WESTFIELD- The City of Westfield reported another new weekly record for confirmed COVID-19 cases this week, with 136 cases reported in the days leading up to Christmas.
The weekly total brings the total number of confirmed cases in Westfield since the beginning of the pandemic to 1,421.
As of Wednesday, Dec. 23 there were 182 known active cases in isolation in Westfield, the highest number of actively infected people in Westfield since the pandemic’s start.
Three people died due to COVID-19 in Westfield this week. There have been 83 Westfield residents who died of COVID-19 since the pandemic began.
“It’s shocking to see it as high as it is right now,” said Health Director Joseph Rouse.
Rouse said Thursday morning that there are no particular clusters in Westfield, as has been the case in recent weeks. However, Rouse said that the average age of people being infected in Westfield has been trending upward. Recently it has been mostly people aged 30 and younger who have been infected with COVID-19. Now, approximately 80 percent of the cases are of people between the age of 30 and 65.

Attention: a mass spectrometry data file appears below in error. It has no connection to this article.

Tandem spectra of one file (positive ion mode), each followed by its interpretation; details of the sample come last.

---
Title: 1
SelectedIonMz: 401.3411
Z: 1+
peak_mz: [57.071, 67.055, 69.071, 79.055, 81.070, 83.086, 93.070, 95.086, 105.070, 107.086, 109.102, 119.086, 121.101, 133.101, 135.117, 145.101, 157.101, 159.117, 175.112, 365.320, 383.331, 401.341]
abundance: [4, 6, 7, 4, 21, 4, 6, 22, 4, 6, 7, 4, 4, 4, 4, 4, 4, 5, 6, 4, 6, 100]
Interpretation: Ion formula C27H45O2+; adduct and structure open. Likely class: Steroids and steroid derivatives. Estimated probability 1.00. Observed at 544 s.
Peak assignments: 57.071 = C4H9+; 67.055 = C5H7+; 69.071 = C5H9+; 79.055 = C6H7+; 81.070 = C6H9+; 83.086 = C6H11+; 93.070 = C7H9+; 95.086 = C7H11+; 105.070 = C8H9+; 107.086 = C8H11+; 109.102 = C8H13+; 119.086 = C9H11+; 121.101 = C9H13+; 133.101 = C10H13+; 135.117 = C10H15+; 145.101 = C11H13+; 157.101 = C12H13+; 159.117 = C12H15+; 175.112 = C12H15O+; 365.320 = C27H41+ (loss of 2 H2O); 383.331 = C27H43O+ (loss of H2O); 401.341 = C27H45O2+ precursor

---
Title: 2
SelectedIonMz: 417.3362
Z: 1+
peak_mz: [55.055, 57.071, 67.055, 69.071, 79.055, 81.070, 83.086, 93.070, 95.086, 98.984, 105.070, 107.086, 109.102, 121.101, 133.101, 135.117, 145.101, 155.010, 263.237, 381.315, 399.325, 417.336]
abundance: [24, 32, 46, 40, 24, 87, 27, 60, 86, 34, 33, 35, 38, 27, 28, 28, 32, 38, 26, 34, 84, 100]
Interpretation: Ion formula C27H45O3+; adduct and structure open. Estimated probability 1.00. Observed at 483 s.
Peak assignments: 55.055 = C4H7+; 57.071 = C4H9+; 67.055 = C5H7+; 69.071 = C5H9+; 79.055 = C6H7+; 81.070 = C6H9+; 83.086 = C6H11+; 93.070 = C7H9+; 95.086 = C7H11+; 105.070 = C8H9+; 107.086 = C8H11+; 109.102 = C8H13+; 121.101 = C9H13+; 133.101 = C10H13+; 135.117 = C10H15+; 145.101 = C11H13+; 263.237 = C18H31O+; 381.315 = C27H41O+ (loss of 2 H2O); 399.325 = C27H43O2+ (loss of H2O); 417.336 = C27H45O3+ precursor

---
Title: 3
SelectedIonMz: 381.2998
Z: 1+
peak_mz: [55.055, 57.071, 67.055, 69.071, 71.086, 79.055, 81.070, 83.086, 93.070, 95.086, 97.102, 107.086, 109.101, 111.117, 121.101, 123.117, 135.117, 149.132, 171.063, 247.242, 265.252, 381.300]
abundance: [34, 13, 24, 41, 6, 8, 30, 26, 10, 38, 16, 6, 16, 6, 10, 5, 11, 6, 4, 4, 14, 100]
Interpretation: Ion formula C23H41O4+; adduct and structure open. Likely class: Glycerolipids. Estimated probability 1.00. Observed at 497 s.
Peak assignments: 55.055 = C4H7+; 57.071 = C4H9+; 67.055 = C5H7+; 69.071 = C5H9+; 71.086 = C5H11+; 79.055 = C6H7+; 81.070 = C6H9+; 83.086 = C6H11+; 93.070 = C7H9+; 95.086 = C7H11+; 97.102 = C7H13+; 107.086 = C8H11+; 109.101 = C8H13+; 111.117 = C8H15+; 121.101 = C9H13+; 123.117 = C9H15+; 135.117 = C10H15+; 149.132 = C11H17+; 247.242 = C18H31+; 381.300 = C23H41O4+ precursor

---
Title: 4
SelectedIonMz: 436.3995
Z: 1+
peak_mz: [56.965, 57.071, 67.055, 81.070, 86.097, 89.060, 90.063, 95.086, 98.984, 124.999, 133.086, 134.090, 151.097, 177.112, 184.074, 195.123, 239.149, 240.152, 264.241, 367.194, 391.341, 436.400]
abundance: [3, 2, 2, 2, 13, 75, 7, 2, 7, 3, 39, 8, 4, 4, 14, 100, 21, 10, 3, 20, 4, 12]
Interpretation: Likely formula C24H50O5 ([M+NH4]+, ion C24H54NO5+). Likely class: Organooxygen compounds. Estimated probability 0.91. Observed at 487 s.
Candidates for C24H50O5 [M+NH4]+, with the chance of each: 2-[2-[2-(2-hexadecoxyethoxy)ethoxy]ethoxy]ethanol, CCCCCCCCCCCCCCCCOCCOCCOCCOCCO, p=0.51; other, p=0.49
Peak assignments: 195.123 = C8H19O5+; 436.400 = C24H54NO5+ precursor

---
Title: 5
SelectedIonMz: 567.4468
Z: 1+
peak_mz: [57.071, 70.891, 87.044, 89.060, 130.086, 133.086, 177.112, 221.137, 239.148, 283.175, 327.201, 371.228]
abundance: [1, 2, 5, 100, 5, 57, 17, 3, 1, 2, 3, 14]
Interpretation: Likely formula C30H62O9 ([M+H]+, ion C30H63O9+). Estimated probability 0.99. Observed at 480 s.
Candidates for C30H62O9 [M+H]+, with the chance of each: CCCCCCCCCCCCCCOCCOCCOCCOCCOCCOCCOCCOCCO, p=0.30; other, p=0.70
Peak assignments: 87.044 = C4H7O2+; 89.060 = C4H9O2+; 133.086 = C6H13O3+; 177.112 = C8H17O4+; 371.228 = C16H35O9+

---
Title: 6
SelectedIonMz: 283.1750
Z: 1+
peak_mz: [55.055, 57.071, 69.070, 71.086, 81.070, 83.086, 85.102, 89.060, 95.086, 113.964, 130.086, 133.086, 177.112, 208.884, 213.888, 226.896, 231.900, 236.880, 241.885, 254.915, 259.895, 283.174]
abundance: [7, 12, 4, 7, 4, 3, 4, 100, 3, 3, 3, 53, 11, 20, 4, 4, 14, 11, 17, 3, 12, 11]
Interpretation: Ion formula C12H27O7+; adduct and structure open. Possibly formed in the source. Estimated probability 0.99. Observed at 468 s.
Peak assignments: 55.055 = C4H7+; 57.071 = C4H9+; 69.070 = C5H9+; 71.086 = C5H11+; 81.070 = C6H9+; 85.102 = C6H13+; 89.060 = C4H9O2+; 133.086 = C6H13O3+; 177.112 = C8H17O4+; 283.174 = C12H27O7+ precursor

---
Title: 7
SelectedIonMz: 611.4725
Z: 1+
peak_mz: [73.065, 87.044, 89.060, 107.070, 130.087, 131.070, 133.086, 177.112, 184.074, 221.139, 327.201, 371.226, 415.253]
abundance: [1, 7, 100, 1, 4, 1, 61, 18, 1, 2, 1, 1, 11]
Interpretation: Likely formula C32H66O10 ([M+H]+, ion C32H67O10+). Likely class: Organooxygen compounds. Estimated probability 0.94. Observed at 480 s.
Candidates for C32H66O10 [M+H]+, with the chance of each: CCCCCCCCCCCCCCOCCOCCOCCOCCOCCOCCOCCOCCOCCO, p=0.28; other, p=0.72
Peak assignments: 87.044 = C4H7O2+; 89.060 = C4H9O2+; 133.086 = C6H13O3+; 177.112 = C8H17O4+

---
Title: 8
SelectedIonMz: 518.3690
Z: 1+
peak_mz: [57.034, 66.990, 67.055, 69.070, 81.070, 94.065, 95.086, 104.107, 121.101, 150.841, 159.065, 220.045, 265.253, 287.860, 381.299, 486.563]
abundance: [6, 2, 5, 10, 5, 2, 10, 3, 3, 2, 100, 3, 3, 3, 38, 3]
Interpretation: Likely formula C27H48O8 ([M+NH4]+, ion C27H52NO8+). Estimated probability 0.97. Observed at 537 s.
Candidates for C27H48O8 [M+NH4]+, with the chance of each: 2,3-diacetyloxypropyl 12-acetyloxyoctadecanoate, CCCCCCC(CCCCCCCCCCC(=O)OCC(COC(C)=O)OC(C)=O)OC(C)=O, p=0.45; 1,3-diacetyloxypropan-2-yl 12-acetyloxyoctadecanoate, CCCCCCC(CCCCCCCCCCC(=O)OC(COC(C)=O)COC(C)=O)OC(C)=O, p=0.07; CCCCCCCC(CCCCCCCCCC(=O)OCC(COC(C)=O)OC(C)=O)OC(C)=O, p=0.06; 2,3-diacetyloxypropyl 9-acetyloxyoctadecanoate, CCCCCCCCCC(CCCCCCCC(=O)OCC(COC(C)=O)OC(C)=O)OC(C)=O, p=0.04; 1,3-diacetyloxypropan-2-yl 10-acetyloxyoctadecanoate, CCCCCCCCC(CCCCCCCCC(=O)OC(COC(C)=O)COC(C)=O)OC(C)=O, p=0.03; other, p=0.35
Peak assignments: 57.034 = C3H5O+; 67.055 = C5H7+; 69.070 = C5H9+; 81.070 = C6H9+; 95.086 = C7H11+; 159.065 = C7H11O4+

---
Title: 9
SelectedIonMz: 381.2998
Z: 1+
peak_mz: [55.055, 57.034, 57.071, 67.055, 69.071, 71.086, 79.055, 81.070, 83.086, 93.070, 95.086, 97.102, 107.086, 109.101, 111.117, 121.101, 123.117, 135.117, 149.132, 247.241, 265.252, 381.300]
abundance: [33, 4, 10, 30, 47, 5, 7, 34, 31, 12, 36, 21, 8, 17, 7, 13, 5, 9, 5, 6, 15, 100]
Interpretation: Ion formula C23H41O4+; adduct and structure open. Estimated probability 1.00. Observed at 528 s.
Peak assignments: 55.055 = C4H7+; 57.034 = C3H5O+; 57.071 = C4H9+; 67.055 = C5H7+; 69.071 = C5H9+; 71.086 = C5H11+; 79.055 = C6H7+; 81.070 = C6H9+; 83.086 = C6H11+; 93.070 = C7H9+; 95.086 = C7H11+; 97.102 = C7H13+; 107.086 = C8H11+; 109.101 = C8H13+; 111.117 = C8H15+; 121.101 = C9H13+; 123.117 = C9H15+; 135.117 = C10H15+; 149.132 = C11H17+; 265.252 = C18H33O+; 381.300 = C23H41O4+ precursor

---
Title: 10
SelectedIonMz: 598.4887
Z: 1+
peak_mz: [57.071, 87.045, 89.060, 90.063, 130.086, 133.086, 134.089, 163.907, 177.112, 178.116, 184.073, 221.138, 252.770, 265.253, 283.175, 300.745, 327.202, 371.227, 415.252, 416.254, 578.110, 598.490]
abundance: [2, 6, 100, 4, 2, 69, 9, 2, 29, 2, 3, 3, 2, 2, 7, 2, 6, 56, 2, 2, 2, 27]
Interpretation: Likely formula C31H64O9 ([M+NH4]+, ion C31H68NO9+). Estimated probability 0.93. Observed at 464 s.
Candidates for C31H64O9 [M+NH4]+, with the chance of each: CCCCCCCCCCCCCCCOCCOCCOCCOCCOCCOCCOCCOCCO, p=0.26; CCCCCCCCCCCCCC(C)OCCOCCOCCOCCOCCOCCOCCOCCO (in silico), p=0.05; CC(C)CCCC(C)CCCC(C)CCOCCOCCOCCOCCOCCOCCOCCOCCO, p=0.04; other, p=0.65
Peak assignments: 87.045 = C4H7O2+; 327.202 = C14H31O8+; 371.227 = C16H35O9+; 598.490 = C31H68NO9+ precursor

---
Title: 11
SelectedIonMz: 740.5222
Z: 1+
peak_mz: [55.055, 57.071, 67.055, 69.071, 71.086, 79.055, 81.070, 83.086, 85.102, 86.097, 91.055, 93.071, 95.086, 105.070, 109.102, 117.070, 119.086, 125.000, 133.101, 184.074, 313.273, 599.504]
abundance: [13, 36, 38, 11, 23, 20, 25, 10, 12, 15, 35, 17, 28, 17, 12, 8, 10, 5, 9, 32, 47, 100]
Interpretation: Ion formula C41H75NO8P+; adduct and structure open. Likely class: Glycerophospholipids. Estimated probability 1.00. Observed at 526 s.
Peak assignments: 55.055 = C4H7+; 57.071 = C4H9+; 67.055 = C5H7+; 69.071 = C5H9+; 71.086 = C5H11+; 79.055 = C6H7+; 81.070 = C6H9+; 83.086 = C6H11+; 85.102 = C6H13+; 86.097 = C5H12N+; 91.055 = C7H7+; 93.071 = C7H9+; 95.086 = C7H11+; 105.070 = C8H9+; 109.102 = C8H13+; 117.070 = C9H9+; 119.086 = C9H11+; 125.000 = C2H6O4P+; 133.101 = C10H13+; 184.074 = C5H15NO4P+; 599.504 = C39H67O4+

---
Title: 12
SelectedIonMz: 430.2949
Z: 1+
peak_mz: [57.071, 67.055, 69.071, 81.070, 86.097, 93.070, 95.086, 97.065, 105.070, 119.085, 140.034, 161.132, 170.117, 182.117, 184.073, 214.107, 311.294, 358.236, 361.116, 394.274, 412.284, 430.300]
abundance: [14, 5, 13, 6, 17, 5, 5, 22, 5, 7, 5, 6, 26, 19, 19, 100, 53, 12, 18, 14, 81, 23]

He said it is possibly because the virus was spread heavily during Thanksgiving, making the jump from younger generations to older generations. Rouse said he thinks that spread among older persons is perpetuated by the fact that their demographic is working the most right now.
“Workplaces are being more of a source of transmission,” said Rouse.
Rouse said that he is glad the city made the decision to end in-person learning for a month, as he thinks the imminent post-Christmas spike in cases would have quickly made its way into schools otherwise. The spread of COVID-19 within schools was not considered to be significant, but Rouse said that it would have been difficult to keep schools open if the general community spread continues at its current pace.
To tamper the spread as much as possible, Rouse urged residents to continue following mask and social distancing guidelines. He also said that normal Christmas and New Years celebrations should not take place as they would in a normal year.
“I’ve been talking to people where they insist on doing it even though they know better,” said Rouse, “There is still a way to do it safely, but even private residences shouldn’t have more than 10 people.”
Rouse said that he hopes the vaccines will soon make an impact, but so far the only people in Westfield who have received it are frontline workers at Baystate Noble Hospital.